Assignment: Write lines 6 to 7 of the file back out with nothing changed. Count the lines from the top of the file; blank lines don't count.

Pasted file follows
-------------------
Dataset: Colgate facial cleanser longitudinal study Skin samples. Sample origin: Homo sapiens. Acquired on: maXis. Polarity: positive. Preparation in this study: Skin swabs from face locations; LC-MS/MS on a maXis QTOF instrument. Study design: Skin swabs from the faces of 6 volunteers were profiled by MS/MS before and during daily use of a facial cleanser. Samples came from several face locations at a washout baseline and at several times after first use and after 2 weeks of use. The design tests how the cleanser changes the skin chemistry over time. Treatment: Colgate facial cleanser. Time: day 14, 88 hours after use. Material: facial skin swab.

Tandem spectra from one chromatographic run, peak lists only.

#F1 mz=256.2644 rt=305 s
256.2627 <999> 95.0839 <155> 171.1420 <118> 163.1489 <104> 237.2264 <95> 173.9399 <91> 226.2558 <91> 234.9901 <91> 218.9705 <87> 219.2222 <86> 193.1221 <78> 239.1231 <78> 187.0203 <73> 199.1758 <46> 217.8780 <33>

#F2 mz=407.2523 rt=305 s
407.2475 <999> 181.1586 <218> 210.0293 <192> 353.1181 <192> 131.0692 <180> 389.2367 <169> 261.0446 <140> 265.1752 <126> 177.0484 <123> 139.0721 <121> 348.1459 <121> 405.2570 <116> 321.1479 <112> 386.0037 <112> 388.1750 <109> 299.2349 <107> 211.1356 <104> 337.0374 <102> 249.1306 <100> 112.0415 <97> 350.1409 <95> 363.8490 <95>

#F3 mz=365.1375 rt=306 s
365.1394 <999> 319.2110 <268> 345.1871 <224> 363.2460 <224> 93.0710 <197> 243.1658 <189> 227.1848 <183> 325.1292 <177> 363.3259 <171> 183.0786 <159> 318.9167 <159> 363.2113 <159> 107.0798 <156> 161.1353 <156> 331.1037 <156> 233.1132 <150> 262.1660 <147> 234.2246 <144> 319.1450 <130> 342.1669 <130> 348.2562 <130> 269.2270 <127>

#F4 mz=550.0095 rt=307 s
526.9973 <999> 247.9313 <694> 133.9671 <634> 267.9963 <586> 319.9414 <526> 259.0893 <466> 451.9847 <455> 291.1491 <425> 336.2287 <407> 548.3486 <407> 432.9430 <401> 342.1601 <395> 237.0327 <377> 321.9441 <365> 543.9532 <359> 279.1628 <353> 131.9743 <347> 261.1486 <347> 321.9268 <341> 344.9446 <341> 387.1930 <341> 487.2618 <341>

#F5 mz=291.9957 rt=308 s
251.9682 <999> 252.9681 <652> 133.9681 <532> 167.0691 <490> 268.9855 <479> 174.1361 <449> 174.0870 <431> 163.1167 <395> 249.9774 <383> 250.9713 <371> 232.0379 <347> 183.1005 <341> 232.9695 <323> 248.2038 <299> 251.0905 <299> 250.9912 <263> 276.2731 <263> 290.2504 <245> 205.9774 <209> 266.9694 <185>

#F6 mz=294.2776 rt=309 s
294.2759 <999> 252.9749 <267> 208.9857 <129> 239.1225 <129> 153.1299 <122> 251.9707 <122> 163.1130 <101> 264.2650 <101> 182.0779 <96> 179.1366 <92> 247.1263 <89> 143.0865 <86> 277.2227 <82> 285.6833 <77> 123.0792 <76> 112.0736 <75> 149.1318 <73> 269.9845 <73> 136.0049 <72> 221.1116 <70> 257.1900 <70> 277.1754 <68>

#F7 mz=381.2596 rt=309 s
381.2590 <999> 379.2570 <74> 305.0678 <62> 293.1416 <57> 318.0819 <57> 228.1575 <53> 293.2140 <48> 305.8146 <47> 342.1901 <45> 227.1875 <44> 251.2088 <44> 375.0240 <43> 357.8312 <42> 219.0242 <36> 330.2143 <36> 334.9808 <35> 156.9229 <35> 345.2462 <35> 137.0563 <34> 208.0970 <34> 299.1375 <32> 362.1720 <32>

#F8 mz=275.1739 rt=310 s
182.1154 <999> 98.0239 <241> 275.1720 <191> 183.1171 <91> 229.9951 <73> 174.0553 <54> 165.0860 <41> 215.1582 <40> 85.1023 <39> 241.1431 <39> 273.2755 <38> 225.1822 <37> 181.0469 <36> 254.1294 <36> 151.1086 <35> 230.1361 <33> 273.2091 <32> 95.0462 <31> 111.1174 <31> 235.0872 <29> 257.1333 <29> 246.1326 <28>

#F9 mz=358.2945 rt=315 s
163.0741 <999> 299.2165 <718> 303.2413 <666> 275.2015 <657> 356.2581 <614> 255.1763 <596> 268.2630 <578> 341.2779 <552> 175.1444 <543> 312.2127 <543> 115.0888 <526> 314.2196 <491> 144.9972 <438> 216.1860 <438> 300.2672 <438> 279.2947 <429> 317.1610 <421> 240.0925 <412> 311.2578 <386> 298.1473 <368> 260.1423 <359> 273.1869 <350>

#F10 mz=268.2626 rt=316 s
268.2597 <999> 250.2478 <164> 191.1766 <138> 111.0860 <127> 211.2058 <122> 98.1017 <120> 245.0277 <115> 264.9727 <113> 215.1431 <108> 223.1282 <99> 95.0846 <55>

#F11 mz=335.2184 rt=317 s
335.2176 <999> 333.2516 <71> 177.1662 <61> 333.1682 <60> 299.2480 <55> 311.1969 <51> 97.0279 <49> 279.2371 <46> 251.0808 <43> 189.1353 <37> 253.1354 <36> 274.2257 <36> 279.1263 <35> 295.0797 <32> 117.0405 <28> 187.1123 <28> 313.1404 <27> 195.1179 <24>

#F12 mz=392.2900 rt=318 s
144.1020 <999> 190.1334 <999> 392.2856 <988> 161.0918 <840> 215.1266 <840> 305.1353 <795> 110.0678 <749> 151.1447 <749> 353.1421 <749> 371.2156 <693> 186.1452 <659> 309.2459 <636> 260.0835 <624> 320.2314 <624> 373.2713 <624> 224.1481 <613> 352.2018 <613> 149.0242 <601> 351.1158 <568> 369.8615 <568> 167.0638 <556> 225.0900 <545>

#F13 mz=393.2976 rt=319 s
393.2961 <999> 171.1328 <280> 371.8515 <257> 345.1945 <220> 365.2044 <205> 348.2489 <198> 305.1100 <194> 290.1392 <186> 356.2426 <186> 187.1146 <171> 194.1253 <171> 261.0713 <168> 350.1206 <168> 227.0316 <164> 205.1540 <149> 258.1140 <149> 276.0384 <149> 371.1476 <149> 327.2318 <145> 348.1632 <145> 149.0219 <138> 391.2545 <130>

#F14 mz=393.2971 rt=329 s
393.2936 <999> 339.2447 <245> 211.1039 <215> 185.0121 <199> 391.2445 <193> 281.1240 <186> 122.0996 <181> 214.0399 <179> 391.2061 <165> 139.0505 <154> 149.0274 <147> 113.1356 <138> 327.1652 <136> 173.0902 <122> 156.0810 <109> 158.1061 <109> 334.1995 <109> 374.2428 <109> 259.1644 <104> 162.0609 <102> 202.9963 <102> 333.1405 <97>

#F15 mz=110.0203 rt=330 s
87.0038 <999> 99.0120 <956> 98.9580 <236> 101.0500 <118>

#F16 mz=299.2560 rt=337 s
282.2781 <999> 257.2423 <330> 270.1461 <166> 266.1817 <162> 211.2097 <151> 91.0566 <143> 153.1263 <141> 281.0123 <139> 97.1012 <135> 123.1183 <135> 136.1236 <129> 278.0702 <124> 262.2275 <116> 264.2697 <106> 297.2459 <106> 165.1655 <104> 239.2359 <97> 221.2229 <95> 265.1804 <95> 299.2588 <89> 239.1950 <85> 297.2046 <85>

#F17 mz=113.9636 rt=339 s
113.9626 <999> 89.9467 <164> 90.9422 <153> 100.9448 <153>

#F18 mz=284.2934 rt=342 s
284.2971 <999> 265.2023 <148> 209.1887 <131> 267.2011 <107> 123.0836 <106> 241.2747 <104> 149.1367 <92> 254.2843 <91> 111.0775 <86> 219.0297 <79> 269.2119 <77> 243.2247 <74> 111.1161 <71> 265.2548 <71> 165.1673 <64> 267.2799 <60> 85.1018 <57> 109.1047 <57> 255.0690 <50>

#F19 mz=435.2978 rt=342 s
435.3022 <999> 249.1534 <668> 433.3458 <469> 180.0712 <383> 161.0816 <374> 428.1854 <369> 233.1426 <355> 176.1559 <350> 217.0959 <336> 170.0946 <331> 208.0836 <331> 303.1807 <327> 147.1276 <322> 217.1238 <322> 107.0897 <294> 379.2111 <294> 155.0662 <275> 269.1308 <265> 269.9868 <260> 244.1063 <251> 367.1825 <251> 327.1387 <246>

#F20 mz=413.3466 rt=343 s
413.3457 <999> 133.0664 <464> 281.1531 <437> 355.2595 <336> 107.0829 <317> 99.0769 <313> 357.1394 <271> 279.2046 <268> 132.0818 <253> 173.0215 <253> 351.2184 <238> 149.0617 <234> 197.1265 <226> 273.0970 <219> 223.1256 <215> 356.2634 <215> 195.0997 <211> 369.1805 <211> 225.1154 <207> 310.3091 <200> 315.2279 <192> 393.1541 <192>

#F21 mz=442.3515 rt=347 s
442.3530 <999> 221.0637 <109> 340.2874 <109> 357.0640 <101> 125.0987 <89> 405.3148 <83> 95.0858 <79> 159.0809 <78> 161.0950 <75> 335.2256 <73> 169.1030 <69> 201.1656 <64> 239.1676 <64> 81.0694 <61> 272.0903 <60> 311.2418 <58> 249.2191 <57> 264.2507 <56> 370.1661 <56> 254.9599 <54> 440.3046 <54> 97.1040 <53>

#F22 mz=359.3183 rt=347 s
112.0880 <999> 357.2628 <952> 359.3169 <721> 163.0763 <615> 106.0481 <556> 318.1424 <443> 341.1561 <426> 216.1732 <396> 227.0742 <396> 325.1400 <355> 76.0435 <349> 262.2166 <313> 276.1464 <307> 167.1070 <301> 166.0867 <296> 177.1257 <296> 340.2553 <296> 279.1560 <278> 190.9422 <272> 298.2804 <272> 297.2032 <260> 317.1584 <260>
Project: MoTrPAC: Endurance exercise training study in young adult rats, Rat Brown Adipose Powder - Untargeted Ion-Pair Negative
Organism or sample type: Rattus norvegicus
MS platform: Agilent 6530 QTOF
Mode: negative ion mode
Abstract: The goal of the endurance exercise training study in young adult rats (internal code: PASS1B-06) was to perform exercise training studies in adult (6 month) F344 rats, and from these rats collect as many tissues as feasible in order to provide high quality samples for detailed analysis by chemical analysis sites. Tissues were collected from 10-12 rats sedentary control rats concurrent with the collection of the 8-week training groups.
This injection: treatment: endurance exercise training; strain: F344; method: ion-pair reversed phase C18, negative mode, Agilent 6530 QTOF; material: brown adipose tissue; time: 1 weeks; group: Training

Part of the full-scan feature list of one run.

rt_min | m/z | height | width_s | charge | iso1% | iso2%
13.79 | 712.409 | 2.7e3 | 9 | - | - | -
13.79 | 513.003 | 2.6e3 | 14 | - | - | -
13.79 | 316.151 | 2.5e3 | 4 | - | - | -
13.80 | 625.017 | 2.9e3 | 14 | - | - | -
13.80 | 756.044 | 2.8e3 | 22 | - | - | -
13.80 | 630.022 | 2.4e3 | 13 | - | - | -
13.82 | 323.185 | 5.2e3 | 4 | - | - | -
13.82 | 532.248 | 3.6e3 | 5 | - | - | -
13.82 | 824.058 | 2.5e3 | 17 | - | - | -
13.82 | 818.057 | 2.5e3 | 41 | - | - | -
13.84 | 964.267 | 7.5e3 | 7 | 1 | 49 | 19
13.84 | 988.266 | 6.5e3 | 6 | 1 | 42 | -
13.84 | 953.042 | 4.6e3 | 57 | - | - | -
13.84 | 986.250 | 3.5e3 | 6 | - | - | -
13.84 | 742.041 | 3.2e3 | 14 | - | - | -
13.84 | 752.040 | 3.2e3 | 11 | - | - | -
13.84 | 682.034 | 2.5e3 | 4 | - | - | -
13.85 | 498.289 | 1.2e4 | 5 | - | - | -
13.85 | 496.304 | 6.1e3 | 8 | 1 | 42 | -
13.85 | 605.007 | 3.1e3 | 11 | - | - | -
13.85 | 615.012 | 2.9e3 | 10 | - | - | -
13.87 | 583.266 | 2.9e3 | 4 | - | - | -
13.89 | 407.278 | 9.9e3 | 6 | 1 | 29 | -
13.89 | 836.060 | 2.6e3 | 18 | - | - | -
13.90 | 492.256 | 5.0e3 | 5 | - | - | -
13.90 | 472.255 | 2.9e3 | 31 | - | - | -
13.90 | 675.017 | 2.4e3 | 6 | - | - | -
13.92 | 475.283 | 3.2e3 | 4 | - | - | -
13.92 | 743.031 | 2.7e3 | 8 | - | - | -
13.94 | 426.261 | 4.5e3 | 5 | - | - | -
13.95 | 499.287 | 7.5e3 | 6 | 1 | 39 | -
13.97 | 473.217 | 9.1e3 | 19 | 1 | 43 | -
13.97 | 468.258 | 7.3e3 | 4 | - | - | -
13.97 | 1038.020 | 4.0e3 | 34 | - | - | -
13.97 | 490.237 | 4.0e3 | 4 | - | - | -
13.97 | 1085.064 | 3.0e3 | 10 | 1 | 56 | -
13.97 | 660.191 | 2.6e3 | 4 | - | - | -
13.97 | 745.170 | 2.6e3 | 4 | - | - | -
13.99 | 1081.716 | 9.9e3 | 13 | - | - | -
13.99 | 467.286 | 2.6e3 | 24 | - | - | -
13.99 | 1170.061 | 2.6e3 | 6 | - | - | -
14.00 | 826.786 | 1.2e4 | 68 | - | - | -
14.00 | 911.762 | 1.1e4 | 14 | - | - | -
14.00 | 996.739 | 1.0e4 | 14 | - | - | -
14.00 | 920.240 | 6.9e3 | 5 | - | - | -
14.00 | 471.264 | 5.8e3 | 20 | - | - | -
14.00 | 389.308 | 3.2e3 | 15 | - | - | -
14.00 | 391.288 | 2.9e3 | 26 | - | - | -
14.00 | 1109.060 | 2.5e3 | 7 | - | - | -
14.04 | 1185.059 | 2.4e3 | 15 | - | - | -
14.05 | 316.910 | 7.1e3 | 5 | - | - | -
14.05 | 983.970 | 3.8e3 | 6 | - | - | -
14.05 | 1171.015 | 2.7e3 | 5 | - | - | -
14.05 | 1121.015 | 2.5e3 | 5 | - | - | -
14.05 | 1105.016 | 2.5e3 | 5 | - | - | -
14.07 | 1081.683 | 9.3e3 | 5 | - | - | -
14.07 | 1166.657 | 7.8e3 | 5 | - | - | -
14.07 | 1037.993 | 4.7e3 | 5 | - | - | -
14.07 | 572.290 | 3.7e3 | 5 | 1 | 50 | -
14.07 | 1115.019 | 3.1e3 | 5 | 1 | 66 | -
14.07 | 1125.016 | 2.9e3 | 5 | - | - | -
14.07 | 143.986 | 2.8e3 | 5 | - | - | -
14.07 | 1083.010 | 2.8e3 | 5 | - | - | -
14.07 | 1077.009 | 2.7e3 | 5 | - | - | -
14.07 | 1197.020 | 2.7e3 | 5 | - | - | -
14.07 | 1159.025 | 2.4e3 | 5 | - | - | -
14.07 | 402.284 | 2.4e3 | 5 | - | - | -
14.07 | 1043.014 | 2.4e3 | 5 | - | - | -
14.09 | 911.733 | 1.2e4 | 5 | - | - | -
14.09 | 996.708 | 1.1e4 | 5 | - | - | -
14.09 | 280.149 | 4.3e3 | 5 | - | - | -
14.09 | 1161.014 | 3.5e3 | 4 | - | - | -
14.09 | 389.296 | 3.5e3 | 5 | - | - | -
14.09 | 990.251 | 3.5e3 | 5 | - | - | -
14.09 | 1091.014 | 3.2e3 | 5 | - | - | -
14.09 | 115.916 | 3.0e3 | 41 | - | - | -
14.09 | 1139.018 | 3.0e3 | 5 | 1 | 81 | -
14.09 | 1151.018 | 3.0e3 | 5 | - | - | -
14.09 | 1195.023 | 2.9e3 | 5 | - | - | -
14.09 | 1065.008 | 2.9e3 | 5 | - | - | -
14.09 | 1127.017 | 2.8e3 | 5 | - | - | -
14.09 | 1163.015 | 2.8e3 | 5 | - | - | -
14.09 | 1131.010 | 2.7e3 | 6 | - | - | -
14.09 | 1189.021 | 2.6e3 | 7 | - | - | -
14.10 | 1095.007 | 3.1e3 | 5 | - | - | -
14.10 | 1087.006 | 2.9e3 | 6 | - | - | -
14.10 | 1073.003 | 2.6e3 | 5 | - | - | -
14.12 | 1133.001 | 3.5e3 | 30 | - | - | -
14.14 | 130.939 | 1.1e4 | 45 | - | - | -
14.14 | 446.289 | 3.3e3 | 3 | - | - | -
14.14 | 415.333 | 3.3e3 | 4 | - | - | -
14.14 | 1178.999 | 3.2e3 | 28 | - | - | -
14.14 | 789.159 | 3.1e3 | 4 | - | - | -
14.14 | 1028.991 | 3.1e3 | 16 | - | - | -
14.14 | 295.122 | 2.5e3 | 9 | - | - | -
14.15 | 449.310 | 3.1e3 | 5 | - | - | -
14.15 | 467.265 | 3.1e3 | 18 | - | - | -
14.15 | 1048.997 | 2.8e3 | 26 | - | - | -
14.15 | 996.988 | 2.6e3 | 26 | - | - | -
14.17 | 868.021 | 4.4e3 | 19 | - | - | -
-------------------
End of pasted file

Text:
407.2475 <999> 181.1586 <218> 210.0293 <192> 353.1181 <192> 131.0692 <180> 389.2367 <169> 261.0446 <140> 265.1752 <126> 177.0484 <123> 139.0721 <121> 348.1459 <121> 405.2570 <116> 321.1479 <112> 386.0037 <112> 388.1750 <109> 299.2349 <107> 211.1356 <104> 337.0374 <102> 249.1306 <100> 112.0415 <97> 350.1409 <95> 363.8490 <95>

#F3 mz=365.1375 rt=306 s